Śaiva adorants

Madhya or Uttar Pradesh, Central India
C. 8th century, post-Gupta period
H. 43 cm



Magnificent sandstone relief of central India, characteristic of the post-Gupta period around the 8th century. This stele is an enigma in terms of iconography and an example of harmony in its composition, style and attention to details. Three characters dressed like princes are standing, in a slightly contrapuntal and frontal attitude.

Three of the attributes they hold in their four hands allow us to associate them with the traditional iconography of Śiva and to lend them, hypothetically, the role of Shaivite or śaiva worshipers. For each of them, their upper right hand brandishes the trident (triśūla) and the lower one holds a rosary (akṣamālā). A multi-headed snake emerges from the upper left hand. The remaining hand is holding a situla. The torsos are adorned with the Brahman cord (yajñopavīta) and we particularly appreciate the mix of very genuine jewels – such as necklaces with silver plates – with fancy ornaments, such as the magnificent tiaras with obvious complexity.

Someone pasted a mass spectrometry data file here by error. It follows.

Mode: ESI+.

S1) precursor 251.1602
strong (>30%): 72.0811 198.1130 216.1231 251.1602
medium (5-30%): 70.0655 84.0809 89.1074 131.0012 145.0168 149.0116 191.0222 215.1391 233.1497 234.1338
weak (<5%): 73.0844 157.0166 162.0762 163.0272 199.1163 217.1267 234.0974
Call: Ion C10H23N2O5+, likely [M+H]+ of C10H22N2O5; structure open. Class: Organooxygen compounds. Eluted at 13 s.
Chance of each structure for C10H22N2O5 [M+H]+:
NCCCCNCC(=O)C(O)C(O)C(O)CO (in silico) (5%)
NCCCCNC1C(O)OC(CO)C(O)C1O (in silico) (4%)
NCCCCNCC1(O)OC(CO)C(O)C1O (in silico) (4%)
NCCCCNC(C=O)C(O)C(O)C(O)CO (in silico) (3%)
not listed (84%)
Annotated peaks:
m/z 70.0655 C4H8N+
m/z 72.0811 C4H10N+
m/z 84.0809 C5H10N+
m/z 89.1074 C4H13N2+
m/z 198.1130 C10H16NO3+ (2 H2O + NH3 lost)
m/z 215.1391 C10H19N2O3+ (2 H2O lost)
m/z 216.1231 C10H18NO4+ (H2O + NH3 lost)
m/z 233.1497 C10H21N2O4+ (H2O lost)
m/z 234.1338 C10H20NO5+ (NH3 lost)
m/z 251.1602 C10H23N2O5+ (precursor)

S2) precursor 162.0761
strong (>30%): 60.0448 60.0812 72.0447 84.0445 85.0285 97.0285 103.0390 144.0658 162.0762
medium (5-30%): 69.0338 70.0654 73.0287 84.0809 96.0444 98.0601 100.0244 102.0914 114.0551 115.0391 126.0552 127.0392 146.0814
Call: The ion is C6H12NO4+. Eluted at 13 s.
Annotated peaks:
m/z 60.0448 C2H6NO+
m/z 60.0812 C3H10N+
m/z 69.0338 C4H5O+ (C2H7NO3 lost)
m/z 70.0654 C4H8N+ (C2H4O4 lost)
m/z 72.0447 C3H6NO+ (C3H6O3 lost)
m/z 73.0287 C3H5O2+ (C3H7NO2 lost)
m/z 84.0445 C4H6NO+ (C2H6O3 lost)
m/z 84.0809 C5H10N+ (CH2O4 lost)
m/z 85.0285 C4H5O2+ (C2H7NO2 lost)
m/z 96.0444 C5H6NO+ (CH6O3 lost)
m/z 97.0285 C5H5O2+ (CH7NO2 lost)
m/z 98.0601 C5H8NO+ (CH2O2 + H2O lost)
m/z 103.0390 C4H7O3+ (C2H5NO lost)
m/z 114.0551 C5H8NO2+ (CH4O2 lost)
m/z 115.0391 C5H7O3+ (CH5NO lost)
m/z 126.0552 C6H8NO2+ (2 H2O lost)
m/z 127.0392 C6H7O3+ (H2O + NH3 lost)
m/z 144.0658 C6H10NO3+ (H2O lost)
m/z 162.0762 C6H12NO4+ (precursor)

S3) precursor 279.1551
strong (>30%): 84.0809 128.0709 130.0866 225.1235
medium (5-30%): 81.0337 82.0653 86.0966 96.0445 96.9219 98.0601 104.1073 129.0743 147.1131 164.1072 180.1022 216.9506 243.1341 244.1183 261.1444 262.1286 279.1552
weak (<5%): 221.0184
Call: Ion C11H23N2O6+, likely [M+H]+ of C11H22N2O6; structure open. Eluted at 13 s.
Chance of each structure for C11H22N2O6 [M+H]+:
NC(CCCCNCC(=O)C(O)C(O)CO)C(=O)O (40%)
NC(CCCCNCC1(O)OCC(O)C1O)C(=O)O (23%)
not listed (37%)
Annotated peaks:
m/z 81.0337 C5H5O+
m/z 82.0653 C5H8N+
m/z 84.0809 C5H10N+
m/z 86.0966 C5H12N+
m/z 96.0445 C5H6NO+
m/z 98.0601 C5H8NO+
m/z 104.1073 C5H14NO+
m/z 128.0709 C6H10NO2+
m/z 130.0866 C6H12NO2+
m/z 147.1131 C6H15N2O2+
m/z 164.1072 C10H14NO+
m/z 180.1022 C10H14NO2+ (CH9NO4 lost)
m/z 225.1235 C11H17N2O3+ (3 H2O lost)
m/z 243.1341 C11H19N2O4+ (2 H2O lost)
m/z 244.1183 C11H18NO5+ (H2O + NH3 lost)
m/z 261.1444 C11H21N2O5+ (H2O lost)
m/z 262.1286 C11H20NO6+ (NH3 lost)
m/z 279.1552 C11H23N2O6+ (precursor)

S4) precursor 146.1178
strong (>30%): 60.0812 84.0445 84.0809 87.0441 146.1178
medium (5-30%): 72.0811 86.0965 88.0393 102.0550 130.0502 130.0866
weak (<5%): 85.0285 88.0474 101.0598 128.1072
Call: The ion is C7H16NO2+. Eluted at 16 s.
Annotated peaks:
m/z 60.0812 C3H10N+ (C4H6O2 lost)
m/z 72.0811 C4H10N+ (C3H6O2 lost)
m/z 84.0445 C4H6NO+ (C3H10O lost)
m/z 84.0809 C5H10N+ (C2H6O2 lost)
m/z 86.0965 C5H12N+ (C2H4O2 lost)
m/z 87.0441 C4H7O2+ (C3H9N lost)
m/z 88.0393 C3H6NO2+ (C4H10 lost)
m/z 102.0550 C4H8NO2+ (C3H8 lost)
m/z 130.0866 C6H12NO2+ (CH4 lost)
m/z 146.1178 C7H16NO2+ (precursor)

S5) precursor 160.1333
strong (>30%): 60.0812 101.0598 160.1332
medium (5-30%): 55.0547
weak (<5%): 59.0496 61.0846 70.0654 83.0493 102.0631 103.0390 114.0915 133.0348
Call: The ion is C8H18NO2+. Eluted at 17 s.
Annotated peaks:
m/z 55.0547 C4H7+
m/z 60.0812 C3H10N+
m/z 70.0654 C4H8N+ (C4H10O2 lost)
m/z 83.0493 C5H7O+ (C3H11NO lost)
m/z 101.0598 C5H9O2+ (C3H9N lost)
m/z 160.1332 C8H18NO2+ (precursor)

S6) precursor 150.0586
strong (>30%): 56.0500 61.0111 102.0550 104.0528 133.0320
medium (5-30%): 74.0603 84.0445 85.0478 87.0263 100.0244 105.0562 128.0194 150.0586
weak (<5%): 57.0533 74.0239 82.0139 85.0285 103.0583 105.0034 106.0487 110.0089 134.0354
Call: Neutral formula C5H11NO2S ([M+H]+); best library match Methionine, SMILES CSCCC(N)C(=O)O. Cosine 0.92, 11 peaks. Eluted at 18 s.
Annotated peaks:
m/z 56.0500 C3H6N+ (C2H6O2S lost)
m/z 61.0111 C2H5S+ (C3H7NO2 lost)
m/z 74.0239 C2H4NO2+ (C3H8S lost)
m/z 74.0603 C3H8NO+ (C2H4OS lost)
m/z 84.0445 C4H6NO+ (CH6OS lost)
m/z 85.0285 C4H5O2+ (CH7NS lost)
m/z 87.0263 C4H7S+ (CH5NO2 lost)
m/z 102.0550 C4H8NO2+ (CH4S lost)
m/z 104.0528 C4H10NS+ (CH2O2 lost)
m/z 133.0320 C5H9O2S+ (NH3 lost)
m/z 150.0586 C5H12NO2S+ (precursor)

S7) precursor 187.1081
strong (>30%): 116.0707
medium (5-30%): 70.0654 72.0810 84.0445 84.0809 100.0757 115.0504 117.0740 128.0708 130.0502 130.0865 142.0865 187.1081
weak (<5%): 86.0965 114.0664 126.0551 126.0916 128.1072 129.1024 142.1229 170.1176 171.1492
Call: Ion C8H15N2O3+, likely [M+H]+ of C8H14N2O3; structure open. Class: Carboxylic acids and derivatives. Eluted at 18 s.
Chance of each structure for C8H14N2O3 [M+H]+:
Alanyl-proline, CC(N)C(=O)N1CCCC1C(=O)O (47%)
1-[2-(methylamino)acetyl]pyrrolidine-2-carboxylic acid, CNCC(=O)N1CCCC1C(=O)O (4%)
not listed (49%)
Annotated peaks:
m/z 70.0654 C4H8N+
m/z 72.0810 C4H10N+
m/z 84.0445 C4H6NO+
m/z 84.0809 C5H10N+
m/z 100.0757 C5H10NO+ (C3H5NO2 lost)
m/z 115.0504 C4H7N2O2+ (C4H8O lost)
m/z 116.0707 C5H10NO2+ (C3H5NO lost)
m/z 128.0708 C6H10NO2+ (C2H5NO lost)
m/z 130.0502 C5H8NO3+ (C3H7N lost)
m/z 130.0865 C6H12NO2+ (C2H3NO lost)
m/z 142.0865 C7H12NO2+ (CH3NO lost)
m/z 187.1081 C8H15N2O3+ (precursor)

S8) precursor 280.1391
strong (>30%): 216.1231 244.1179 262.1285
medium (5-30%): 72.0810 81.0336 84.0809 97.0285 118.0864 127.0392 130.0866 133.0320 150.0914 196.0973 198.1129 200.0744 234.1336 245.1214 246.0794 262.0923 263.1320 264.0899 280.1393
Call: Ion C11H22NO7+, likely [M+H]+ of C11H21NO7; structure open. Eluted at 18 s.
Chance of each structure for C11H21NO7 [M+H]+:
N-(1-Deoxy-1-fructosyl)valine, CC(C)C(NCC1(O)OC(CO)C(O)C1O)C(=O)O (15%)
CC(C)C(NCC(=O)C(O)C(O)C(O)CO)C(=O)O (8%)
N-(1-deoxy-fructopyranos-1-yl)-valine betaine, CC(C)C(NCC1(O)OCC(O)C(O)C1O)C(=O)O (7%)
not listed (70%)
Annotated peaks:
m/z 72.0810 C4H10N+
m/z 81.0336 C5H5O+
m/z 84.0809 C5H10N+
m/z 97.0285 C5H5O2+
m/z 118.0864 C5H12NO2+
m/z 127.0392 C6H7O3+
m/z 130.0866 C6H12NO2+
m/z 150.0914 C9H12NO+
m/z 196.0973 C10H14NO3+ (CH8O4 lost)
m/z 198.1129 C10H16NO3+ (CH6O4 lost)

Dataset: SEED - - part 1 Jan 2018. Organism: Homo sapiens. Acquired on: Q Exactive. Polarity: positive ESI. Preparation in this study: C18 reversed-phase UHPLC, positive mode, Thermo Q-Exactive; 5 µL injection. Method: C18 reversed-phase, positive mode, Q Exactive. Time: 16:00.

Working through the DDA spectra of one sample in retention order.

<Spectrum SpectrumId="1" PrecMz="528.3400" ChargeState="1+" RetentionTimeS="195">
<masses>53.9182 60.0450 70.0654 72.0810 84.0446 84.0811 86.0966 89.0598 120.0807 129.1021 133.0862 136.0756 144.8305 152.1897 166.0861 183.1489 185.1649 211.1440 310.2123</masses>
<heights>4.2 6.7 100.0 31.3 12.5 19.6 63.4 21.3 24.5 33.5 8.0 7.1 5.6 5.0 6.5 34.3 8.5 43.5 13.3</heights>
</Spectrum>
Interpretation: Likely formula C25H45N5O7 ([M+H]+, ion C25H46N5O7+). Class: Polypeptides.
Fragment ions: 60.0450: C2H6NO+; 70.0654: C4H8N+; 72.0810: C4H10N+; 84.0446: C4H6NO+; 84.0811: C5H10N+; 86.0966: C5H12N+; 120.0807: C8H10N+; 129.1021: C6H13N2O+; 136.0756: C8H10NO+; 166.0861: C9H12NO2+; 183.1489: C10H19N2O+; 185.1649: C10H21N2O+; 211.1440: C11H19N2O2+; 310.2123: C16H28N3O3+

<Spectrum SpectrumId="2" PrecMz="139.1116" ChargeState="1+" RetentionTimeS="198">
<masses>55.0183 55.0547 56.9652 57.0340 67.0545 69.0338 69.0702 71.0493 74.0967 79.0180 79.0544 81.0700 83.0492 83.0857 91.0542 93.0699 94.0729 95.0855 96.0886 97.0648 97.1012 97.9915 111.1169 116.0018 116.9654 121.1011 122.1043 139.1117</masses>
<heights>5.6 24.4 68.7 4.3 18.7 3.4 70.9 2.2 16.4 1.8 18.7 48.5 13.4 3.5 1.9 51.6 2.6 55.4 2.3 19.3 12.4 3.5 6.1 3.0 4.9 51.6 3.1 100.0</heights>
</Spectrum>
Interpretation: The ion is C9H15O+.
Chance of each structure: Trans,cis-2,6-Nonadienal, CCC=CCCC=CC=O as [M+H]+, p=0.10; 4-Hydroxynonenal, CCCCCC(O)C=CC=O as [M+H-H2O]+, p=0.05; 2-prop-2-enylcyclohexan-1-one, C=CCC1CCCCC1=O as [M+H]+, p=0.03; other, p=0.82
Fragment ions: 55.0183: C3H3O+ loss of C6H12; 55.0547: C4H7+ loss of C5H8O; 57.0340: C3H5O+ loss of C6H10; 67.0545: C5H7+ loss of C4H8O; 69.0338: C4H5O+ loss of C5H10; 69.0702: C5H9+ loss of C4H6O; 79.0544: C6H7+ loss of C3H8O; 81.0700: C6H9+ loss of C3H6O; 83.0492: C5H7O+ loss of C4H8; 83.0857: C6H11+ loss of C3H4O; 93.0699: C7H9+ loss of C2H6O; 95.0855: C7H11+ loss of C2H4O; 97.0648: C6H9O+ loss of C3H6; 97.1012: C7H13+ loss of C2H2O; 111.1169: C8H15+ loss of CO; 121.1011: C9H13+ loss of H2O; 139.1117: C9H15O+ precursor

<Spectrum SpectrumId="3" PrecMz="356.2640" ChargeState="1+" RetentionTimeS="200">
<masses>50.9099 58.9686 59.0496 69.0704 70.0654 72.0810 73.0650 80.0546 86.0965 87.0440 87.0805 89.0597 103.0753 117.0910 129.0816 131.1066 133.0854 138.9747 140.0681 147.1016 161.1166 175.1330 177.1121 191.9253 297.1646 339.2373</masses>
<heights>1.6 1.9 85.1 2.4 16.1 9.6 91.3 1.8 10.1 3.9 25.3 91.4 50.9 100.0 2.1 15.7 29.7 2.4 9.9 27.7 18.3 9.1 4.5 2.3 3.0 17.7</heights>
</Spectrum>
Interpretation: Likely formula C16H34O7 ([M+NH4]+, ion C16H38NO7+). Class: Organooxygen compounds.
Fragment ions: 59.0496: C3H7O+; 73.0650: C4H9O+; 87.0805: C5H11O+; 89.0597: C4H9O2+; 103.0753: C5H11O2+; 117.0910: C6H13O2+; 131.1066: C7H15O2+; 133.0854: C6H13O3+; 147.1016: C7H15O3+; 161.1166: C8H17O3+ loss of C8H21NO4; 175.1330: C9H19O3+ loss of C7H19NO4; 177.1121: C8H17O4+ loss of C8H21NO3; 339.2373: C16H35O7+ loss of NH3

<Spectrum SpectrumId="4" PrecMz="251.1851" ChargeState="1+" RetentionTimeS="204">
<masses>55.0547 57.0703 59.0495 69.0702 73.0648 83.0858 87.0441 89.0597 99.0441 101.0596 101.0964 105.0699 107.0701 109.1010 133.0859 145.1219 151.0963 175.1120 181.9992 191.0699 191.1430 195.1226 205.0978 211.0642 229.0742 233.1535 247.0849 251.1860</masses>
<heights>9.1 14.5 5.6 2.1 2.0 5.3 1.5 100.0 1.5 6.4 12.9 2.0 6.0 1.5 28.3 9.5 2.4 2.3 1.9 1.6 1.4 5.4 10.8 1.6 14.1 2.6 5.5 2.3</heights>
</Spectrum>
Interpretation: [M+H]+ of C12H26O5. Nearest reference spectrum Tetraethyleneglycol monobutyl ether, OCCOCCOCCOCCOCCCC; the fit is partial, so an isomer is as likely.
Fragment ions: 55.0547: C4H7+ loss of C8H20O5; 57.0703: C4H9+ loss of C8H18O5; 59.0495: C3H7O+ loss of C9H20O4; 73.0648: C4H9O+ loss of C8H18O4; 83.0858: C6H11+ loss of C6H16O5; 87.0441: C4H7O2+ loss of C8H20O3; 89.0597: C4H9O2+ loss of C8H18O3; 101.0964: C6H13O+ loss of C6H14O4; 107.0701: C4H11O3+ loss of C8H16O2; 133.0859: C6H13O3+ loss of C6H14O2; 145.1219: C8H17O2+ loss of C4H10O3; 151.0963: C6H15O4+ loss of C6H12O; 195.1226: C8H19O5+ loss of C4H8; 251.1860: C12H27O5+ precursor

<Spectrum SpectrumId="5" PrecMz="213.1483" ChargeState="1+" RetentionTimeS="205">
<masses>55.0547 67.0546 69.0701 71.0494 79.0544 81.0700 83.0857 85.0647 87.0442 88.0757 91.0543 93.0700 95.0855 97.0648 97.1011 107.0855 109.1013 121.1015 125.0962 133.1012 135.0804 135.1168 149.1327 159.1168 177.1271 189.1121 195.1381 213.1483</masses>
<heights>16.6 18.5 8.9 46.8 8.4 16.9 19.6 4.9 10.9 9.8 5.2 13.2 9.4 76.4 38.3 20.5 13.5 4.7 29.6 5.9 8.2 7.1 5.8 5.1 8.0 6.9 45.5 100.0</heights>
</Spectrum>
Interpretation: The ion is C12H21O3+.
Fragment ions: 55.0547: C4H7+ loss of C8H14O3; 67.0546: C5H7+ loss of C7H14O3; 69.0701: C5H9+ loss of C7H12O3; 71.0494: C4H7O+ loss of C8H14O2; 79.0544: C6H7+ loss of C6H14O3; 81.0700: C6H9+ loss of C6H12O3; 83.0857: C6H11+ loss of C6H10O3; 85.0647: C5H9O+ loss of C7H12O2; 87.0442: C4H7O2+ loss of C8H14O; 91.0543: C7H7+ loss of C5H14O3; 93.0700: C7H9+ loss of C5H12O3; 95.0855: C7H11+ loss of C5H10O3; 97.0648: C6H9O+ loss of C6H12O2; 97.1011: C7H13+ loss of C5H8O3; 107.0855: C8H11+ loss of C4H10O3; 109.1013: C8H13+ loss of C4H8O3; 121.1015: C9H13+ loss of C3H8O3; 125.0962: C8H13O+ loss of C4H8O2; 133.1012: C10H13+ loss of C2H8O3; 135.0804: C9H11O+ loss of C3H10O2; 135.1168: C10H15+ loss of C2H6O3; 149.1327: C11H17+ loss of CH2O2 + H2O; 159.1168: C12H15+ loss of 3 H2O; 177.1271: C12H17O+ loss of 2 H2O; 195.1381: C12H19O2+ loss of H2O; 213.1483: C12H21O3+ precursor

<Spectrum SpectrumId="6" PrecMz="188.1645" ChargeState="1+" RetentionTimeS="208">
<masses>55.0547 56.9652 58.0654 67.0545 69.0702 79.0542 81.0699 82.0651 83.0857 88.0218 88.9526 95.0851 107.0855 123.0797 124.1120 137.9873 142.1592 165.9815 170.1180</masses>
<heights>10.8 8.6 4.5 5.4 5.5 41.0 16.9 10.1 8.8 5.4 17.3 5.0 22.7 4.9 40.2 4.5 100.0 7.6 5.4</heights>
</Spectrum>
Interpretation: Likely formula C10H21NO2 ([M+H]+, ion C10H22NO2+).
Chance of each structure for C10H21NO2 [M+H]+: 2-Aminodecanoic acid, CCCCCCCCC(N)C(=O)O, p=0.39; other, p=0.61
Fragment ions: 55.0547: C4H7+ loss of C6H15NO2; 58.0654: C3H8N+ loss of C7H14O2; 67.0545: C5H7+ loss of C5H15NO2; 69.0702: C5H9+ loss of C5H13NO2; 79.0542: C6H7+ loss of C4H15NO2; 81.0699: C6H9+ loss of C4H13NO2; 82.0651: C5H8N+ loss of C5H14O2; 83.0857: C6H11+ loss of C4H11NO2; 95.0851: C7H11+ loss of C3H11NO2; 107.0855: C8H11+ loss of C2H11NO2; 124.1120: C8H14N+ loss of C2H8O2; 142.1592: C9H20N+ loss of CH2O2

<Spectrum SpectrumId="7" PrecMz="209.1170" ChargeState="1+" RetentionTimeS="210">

The piece is characterized by a great mastery of the volumes and a softness of the forms with these elegant poses, the left foot emphasizing systematically the horizontal friezes of pearls and graphic motifs of the lower part. This repetition is also cleverly nuanced and lightened by a desire for individualization that is visible in the faces, the tiaras, the modeling of the torsos and the fluidity of the bodies.


Provenance: Private collection, UK, since the 1990s.

Art Loss Register Certificate, ref. S00143236